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Battle of Ball's Bluff


In October, 1861, General McClellan, commander of the army around Washington, was interested in trying to take Leesburg, on the southern side of the Potomac and so he ordered General George P. Stone to "keep a good lookout upon Leesburg" and to "make a slight demonstration" there to perhaps move the Confederates out. On October 21, Union forces crossed the Potomac by Ball's Bluff, where they were set upon by Confederate troops. Thus began the Battle of Ball's Bluff, also called the Battle of Harrison's Island, or by the Confederates, the Battle of Leesburg.

The Union forces eventually took a defensive position on a hill just above the Potomac. Called Ball's Bluff, this hill ran down to the river over a high bank to a narrow beach across from Harrison's Island. The Union troops were pressed hard and soon were forced to retreat down the steep bank. Not enough craft were available to ferry the wounded and soldiers across the Potomac, and as their position was continually under fire, the frightened men soon panicked, many trying to swim across the river. The swift current took many away, and more were drowned than shot. Out of a force of about 1,780, more than 300 died and 800 were wounded, captured or missing. Among those killed was Colonel Edward Baker, a sitting Senator from Oregon and a good friend and former law partner to Abraham Lincoln.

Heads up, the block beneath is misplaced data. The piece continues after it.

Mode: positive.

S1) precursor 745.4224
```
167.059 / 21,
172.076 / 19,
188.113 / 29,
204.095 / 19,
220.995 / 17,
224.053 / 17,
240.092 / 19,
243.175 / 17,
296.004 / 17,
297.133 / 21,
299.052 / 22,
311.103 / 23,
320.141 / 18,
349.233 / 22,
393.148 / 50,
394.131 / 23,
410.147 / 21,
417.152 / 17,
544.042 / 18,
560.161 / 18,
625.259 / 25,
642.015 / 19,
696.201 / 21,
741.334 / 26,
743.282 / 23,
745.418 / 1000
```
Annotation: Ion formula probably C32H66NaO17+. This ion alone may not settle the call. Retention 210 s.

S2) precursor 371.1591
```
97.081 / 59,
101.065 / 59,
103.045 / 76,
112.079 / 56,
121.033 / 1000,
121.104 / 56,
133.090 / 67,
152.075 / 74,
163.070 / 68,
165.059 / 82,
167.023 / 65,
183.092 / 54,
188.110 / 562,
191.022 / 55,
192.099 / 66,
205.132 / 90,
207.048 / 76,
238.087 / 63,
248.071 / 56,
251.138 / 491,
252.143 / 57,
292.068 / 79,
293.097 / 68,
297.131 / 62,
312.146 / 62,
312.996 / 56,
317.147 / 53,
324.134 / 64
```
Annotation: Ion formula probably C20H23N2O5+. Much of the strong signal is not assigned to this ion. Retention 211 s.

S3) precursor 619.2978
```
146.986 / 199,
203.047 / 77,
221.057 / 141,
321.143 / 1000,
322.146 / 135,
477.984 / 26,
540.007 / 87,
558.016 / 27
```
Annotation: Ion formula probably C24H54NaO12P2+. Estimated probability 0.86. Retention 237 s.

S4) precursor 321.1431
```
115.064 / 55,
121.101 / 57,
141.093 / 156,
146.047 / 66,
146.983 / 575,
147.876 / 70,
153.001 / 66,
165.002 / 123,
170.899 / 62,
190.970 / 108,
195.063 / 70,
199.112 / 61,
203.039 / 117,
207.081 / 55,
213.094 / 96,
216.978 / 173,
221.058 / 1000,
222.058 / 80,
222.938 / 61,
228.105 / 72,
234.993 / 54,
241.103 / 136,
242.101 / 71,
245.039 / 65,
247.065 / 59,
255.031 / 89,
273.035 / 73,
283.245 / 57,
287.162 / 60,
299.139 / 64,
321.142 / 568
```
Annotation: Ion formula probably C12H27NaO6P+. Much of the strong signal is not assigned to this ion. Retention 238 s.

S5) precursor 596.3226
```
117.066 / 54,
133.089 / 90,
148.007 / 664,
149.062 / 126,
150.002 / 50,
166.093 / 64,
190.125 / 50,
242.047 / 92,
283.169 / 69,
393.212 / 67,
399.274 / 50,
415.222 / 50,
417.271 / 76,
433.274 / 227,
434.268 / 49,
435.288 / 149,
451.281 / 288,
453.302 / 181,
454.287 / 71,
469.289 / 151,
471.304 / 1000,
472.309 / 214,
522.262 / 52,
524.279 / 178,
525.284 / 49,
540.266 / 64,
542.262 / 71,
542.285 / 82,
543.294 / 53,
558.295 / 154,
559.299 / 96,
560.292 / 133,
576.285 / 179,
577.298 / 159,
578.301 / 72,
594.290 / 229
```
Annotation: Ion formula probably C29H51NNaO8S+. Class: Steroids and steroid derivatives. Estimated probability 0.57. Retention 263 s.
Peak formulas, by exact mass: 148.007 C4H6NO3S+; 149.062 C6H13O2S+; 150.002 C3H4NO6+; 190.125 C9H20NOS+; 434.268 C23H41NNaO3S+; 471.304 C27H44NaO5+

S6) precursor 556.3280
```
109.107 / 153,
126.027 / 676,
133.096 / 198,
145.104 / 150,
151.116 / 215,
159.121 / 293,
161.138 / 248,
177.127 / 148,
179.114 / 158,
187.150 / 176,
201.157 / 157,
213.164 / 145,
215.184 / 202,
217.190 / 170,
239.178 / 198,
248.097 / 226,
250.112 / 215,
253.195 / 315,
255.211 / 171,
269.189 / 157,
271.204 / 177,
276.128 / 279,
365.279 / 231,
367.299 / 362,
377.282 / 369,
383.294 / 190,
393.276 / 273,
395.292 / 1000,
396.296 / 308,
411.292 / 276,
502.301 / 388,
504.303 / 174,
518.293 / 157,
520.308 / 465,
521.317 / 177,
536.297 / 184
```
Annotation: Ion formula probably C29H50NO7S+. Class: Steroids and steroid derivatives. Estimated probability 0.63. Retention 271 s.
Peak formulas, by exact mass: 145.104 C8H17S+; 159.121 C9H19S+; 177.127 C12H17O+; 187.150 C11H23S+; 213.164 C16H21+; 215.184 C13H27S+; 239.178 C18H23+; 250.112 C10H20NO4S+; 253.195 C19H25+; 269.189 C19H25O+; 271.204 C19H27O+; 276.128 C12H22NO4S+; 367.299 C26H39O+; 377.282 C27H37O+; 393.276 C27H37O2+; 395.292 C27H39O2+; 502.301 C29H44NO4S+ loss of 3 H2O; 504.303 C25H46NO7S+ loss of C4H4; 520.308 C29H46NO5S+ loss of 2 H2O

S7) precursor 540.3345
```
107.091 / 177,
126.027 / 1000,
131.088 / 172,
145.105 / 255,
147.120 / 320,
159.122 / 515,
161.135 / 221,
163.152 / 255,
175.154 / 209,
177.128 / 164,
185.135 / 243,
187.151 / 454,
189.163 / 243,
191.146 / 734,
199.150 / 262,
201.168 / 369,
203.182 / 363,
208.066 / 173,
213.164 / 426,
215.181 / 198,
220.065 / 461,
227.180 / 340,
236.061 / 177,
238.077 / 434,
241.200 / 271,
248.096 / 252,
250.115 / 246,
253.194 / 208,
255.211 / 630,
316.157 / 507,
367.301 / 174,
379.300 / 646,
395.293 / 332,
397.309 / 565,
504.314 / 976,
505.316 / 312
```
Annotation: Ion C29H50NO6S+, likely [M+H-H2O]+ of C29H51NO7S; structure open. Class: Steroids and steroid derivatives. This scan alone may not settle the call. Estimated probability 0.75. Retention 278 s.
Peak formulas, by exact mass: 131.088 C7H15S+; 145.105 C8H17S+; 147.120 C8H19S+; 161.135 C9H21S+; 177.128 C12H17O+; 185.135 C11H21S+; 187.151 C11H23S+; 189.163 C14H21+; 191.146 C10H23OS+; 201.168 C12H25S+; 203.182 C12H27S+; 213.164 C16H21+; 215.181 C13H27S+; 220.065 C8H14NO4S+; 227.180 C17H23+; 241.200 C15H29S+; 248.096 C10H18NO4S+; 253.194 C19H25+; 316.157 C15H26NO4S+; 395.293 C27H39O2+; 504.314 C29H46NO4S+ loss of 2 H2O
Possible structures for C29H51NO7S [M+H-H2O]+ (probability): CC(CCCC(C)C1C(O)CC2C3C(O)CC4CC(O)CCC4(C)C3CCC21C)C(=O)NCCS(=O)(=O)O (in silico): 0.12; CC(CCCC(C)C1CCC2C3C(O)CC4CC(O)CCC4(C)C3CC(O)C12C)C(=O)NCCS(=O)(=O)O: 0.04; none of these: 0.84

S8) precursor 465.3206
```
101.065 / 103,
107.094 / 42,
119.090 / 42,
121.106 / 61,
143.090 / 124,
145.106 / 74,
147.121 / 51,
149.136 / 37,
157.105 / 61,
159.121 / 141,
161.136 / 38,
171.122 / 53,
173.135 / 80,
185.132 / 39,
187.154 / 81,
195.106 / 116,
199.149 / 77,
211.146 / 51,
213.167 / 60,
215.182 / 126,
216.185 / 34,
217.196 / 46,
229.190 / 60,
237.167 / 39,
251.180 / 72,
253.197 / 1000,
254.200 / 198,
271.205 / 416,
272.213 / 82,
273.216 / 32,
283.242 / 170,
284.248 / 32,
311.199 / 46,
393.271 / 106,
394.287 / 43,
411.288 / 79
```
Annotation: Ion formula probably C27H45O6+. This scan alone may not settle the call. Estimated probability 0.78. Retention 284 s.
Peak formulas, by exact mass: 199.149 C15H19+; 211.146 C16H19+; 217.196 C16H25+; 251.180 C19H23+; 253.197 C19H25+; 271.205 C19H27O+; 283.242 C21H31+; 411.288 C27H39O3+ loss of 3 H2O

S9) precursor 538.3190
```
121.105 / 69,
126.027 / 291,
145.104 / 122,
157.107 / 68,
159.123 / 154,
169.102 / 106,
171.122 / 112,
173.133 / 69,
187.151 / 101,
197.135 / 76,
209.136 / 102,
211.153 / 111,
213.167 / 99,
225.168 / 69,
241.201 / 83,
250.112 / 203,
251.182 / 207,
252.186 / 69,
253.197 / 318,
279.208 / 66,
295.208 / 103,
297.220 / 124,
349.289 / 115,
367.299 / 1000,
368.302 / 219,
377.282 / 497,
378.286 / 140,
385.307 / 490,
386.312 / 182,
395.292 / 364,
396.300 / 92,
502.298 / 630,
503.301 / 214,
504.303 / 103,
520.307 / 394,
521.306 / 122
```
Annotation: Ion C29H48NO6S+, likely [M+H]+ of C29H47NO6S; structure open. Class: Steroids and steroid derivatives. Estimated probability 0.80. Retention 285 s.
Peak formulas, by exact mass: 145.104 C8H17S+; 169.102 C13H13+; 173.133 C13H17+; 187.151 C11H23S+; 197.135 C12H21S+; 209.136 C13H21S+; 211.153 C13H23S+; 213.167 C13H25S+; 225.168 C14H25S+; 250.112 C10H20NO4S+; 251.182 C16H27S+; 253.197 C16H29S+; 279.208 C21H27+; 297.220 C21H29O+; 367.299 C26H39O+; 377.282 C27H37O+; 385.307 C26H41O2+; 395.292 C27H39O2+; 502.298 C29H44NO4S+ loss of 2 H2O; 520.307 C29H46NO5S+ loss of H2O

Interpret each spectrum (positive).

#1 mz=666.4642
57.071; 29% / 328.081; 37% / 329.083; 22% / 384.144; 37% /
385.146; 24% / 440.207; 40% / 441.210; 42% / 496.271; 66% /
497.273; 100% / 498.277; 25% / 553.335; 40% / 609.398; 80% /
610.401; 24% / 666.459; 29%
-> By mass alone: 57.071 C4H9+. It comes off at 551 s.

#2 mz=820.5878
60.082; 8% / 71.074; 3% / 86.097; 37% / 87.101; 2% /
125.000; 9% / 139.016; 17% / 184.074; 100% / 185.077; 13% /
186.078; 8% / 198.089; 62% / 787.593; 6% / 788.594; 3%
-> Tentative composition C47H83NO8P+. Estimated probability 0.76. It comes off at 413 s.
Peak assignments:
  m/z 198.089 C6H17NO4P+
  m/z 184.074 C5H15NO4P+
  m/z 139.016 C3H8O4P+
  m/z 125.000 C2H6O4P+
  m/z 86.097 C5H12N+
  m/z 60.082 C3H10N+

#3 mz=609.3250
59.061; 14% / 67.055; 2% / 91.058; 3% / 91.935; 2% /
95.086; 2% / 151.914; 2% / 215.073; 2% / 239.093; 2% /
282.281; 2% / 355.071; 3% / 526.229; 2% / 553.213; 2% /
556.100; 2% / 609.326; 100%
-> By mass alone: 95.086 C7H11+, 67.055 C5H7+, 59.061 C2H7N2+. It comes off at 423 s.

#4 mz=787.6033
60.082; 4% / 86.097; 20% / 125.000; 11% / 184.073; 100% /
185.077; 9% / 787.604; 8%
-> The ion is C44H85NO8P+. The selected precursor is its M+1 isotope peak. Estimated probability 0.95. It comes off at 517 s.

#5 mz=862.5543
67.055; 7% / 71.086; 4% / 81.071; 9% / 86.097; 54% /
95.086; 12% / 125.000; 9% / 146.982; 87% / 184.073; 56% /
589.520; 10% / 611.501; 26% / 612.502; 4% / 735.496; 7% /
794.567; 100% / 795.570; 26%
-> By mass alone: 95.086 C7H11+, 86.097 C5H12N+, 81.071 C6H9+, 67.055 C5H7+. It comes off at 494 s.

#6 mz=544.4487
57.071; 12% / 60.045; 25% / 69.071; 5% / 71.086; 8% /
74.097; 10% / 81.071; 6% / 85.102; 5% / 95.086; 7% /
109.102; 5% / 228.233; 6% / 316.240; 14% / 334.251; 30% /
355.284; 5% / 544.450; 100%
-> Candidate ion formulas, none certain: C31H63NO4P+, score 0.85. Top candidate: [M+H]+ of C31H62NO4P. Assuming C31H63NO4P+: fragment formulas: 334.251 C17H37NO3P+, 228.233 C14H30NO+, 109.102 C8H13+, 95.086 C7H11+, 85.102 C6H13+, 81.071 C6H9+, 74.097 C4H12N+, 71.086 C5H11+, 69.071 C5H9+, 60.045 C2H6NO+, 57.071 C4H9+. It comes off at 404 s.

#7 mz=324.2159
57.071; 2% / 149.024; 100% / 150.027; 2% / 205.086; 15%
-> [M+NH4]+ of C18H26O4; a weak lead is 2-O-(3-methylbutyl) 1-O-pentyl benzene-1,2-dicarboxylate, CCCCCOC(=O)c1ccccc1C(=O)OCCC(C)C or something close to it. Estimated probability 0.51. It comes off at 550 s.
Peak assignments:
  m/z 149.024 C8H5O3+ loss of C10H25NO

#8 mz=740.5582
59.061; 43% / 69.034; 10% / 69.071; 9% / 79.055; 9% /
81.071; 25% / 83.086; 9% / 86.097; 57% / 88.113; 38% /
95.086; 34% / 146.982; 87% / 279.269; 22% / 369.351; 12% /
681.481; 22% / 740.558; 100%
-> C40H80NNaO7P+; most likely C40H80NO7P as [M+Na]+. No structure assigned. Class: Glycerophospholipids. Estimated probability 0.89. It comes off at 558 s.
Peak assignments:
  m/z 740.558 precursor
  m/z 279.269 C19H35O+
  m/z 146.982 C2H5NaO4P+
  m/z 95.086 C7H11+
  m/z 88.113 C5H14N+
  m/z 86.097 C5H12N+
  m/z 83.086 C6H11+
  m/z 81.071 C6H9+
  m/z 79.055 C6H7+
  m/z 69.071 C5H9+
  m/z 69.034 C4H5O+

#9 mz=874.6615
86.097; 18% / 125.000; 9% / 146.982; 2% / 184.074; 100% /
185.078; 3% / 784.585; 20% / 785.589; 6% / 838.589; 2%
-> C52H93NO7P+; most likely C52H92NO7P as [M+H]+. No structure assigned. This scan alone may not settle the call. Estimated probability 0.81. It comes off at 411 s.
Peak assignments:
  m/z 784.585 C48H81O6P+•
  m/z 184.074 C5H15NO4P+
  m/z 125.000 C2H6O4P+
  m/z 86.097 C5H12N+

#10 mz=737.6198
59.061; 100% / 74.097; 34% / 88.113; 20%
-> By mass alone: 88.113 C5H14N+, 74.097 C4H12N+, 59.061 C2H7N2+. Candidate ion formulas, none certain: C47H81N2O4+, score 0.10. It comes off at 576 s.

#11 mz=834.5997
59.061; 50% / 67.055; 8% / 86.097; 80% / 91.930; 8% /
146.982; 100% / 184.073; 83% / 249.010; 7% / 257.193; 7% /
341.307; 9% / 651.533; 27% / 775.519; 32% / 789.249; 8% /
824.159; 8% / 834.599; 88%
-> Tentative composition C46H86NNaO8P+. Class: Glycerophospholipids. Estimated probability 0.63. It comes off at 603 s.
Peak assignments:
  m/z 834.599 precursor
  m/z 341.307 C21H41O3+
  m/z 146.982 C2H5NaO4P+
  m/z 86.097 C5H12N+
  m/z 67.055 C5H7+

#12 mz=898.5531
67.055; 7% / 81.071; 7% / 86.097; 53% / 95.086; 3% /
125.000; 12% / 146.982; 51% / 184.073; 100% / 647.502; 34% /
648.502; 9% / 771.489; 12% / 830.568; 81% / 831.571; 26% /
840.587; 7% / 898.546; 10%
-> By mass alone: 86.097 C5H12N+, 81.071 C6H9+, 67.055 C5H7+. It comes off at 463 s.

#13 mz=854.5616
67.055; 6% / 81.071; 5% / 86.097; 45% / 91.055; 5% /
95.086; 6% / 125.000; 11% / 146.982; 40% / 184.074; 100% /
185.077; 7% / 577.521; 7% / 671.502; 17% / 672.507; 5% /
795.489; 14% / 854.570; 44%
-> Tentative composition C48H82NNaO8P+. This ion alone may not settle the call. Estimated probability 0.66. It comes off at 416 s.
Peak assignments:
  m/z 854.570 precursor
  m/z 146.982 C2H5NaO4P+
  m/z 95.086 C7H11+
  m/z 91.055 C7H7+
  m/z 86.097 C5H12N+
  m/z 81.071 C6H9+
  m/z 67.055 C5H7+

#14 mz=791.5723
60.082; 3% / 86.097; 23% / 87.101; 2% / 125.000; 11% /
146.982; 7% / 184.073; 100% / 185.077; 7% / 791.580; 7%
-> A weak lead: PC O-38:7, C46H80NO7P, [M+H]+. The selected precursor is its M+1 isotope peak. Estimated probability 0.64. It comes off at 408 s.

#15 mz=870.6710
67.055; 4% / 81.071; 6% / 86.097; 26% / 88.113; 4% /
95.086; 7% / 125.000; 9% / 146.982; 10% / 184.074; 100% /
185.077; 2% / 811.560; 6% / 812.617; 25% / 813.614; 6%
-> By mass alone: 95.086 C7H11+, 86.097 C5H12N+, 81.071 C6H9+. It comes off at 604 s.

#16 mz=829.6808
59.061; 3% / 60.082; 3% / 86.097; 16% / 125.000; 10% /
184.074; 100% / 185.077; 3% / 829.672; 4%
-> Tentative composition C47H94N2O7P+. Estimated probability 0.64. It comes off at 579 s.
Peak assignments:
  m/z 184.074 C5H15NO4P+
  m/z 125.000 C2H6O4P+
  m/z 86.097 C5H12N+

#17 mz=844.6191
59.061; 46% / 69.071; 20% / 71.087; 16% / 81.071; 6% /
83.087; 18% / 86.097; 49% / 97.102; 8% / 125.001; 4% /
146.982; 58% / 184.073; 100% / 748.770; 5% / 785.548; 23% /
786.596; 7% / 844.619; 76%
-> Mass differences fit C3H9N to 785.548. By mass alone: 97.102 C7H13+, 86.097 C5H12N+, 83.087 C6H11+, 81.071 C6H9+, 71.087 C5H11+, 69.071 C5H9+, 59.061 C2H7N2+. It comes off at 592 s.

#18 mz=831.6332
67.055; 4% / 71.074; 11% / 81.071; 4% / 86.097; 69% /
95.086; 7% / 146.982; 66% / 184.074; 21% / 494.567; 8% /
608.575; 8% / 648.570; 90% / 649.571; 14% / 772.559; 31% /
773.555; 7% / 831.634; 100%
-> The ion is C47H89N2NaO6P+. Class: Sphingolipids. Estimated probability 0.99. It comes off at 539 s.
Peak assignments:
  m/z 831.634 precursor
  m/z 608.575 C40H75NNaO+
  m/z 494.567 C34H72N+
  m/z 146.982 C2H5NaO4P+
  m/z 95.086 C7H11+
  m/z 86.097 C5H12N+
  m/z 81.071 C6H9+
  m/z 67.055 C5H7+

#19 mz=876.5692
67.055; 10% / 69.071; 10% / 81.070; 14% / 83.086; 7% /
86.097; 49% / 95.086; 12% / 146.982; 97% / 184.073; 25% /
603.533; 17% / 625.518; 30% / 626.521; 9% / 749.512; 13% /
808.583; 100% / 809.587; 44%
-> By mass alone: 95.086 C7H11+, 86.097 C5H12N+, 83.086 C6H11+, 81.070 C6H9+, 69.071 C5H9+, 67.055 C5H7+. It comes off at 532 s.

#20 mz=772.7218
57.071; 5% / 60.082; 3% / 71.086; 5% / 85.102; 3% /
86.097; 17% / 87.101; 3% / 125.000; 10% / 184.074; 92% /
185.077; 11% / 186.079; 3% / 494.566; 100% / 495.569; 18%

Death of Colonel Baker
F.O.C. Darley. "Death of Col. Baker." From The Great Rebellion. Connecticut: Hurlburt, Williams, & Co., 1862. 4 1/2 x 7. Engraving. Very good condition. $75

F.O.C Darley. "Battle of Ball's Bluff, VA." From The Great Civil War. New York: Virtue & Yorston, ca. 1865. Ca. 5 x 7 1/2. Engraving. $75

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